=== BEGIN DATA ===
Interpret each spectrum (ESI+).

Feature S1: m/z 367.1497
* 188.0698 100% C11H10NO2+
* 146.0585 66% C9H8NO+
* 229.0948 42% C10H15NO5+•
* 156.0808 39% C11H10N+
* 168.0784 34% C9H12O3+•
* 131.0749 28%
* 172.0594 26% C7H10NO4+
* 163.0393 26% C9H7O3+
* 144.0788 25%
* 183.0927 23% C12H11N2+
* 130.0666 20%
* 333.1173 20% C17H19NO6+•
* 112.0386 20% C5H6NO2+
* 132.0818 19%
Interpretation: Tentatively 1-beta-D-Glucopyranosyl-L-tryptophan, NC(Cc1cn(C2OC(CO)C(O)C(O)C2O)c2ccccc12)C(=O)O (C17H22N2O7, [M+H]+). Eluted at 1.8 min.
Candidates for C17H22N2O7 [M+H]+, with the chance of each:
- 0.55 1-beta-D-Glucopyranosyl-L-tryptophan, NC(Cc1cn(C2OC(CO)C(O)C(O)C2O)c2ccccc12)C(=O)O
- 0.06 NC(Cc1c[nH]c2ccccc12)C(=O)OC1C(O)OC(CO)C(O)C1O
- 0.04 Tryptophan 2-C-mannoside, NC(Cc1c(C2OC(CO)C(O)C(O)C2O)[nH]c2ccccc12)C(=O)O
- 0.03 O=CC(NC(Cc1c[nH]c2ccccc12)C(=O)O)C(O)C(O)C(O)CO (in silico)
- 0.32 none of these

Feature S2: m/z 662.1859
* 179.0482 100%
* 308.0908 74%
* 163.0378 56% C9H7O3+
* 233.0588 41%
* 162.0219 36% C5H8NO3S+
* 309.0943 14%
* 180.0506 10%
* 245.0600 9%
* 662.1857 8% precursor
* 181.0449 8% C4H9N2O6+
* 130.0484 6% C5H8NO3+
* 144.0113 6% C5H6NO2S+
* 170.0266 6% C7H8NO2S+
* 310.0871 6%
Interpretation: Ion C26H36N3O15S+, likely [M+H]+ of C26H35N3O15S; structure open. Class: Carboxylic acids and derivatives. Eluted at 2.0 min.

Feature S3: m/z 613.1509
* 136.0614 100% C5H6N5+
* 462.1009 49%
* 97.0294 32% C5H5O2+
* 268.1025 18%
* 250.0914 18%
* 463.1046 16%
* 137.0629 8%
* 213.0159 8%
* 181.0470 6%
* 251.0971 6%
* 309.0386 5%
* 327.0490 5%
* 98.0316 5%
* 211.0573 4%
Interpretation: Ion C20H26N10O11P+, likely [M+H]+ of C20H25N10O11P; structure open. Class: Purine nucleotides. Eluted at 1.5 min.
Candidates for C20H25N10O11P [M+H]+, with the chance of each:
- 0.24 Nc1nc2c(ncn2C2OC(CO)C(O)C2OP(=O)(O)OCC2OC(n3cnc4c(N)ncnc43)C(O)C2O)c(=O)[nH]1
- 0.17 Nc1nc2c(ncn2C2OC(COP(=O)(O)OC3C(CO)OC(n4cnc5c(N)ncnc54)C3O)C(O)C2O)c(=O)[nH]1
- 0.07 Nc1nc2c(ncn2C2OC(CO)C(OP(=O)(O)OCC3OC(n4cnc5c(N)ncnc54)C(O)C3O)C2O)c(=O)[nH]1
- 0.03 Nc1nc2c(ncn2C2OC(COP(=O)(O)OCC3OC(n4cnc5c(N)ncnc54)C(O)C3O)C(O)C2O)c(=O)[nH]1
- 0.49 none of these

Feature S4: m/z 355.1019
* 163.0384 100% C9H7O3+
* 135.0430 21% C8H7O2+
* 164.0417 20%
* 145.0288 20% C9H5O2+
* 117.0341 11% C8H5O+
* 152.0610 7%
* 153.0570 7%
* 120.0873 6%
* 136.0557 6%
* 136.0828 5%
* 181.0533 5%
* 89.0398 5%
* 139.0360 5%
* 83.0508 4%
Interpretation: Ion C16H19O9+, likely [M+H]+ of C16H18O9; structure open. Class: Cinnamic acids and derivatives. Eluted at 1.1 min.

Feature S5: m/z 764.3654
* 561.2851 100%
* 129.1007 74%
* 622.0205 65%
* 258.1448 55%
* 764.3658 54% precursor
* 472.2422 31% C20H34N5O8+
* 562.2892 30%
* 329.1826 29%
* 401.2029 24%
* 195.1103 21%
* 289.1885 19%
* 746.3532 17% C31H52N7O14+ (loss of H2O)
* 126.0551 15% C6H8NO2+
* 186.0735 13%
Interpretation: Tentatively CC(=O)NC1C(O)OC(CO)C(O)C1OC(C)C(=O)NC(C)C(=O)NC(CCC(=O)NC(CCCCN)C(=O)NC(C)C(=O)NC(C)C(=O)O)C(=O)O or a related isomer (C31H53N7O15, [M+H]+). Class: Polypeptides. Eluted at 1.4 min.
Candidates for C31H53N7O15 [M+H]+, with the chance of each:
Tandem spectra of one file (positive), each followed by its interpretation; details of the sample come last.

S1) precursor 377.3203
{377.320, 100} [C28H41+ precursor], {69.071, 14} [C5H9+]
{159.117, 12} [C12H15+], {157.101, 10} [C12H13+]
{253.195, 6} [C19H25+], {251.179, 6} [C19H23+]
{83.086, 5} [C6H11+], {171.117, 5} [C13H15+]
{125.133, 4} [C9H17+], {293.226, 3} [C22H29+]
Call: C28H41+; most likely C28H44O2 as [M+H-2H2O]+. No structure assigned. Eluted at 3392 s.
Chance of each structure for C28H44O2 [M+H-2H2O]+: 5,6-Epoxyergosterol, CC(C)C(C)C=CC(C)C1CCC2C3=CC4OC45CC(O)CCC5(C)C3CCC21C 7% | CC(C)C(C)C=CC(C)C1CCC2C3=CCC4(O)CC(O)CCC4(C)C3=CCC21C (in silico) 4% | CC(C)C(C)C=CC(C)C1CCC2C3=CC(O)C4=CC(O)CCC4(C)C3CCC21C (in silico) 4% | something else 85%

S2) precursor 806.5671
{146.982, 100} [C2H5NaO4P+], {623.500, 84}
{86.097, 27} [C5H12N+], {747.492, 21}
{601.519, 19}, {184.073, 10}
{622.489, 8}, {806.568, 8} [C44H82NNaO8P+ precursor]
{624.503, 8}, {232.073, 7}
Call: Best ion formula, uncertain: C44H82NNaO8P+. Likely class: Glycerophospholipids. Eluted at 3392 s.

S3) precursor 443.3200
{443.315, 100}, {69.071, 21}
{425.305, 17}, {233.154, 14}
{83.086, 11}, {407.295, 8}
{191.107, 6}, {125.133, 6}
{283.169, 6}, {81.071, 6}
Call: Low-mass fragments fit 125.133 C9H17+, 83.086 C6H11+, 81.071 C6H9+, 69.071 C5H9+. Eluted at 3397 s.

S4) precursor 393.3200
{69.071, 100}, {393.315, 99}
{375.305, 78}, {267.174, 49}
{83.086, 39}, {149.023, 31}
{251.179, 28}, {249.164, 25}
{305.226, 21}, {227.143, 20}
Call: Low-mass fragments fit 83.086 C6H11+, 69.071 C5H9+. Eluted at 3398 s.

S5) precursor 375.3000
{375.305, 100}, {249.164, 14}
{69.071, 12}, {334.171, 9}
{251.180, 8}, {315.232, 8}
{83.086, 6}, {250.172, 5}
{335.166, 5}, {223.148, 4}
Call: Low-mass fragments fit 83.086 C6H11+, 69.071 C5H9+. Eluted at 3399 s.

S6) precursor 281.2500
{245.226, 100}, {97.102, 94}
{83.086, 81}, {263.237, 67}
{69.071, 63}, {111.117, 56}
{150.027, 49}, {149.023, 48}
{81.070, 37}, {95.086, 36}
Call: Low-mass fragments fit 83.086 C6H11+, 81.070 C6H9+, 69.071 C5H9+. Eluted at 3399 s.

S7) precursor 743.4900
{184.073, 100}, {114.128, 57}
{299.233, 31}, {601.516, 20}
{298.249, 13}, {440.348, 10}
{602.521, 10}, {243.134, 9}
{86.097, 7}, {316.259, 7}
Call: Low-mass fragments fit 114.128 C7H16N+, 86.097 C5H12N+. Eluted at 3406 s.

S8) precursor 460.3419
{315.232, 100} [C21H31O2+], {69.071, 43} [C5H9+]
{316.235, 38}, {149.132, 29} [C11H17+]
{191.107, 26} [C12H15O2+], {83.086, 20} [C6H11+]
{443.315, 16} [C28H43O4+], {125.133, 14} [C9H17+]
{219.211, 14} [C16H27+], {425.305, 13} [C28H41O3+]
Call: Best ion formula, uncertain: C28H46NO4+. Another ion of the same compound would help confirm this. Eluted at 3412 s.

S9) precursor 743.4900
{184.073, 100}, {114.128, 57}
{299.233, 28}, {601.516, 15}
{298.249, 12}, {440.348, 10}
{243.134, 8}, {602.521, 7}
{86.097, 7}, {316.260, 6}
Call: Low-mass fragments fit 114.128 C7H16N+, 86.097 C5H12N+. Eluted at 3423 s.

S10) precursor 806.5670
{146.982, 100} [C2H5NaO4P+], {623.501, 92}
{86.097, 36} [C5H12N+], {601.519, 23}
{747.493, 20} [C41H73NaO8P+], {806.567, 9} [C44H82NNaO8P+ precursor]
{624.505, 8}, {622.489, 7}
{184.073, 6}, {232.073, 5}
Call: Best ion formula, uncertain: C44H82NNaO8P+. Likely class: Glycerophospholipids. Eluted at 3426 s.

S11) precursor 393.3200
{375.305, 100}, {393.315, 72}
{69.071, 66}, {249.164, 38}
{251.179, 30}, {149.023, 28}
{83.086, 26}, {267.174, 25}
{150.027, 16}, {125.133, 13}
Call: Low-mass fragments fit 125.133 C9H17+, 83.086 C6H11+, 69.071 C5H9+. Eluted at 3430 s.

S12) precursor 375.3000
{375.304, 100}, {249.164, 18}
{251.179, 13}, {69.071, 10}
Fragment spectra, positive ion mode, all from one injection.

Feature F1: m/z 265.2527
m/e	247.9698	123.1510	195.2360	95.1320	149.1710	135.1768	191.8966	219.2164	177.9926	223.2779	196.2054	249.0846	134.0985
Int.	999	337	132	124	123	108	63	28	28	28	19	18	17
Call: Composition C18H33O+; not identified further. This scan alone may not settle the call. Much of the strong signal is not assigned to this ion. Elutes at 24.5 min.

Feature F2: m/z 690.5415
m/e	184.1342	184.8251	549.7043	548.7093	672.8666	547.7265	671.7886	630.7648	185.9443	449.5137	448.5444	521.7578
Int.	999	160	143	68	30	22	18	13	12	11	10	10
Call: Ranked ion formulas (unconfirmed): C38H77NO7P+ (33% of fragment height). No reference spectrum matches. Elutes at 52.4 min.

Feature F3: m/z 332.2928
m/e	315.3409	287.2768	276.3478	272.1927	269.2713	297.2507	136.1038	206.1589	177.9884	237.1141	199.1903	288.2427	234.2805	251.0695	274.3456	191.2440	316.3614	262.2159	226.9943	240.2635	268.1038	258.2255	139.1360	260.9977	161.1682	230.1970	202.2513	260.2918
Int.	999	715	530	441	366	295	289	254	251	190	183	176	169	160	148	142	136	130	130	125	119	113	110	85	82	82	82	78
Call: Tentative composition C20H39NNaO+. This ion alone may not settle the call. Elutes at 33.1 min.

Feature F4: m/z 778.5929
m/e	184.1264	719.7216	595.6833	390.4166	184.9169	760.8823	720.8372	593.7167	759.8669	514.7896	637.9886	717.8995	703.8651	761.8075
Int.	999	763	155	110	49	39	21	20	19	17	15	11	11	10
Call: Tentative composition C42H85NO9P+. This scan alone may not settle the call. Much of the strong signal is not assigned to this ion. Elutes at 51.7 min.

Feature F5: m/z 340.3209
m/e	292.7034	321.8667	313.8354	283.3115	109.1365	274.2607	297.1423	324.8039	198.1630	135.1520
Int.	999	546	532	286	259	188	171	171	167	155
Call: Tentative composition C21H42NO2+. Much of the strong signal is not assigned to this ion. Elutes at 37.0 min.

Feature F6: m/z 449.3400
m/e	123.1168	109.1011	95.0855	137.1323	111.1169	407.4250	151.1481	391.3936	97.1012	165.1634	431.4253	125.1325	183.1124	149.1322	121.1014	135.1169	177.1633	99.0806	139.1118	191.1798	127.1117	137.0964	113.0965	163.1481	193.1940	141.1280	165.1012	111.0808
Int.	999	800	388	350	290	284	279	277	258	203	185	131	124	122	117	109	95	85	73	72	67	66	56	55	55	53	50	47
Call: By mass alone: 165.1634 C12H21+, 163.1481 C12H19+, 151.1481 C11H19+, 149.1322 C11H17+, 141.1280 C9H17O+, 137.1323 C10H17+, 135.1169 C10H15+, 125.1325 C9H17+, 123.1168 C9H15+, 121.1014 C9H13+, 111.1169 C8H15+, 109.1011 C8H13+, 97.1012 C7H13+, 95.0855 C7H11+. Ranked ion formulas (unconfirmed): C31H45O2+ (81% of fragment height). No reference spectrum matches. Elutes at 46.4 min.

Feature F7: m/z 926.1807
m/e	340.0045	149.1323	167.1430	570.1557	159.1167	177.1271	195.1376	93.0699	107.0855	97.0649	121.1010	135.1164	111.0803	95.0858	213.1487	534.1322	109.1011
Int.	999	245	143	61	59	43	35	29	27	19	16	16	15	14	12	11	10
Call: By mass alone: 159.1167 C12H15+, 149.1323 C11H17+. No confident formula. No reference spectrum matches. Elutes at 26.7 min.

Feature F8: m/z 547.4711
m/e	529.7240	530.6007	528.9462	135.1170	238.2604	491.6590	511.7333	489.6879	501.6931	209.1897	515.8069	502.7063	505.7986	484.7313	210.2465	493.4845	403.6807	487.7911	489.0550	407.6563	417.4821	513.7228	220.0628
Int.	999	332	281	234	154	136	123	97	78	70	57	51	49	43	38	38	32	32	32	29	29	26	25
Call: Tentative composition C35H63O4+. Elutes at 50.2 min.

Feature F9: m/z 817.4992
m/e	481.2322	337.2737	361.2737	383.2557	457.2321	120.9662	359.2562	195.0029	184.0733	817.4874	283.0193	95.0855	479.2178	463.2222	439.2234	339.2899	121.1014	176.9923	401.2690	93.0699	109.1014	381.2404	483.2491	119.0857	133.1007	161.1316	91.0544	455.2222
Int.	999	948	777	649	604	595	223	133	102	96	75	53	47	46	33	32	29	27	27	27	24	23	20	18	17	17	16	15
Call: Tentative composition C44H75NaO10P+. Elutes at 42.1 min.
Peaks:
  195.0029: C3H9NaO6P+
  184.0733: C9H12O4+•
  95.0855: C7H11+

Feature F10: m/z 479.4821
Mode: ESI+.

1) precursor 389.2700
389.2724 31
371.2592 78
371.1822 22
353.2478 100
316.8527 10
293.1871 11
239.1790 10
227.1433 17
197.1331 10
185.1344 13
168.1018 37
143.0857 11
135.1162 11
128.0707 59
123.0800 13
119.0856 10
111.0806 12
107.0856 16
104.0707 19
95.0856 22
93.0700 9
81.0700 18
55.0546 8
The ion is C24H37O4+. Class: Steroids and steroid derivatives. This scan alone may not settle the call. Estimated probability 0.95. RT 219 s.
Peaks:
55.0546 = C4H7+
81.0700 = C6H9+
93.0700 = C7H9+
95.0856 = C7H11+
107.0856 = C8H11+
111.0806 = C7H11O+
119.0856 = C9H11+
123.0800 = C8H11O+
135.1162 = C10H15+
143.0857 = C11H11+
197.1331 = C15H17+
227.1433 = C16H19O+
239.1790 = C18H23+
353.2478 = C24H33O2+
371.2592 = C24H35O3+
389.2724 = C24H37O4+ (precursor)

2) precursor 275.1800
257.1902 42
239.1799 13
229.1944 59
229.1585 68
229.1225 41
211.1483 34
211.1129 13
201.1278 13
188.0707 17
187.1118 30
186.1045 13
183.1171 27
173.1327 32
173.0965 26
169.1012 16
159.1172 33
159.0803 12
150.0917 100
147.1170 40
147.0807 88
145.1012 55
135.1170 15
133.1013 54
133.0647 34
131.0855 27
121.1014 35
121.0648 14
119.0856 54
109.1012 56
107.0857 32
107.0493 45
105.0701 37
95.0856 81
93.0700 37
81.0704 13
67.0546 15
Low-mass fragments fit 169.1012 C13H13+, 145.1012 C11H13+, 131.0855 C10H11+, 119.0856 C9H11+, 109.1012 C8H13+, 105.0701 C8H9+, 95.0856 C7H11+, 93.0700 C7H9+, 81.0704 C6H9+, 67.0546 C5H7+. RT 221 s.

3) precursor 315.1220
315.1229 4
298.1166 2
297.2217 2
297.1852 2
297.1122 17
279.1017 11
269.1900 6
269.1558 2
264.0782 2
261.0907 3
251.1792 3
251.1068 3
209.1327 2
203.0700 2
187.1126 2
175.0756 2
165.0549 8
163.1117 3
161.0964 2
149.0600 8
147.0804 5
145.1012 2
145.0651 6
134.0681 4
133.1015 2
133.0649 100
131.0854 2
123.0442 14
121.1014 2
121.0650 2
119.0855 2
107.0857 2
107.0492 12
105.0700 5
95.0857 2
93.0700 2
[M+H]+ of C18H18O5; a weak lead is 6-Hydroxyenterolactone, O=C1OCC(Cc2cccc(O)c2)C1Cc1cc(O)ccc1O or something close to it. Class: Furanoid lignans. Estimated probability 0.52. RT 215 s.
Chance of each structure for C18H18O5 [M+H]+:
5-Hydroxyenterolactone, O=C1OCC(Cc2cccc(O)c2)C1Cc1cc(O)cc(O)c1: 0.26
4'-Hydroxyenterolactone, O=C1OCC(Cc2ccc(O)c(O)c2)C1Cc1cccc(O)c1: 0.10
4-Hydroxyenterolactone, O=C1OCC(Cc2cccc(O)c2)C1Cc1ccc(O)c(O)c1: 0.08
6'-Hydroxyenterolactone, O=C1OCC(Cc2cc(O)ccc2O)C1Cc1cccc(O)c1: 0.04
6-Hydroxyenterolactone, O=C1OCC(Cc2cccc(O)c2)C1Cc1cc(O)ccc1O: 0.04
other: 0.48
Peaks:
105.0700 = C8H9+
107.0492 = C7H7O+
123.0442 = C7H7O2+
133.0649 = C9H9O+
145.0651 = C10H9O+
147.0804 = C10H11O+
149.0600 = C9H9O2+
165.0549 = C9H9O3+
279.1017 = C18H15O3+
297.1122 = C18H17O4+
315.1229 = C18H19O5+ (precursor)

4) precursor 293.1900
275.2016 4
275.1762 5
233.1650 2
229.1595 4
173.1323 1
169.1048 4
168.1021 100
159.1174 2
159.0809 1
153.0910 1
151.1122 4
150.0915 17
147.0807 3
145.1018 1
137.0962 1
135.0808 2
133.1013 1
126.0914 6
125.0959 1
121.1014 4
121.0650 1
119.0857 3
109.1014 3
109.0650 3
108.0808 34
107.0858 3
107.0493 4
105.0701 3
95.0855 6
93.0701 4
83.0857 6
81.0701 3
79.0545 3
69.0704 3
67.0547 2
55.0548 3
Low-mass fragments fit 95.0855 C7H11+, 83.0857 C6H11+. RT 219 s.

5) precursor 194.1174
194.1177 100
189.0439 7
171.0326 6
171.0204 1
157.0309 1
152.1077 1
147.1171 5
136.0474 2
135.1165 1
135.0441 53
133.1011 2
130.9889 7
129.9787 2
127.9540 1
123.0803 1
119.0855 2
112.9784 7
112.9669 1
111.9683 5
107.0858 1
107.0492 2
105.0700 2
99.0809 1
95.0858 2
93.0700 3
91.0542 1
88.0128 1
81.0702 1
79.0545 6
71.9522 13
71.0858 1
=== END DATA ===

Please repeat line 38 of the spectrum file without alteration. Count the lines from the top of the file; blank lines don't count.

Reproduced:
* 310.0871 6%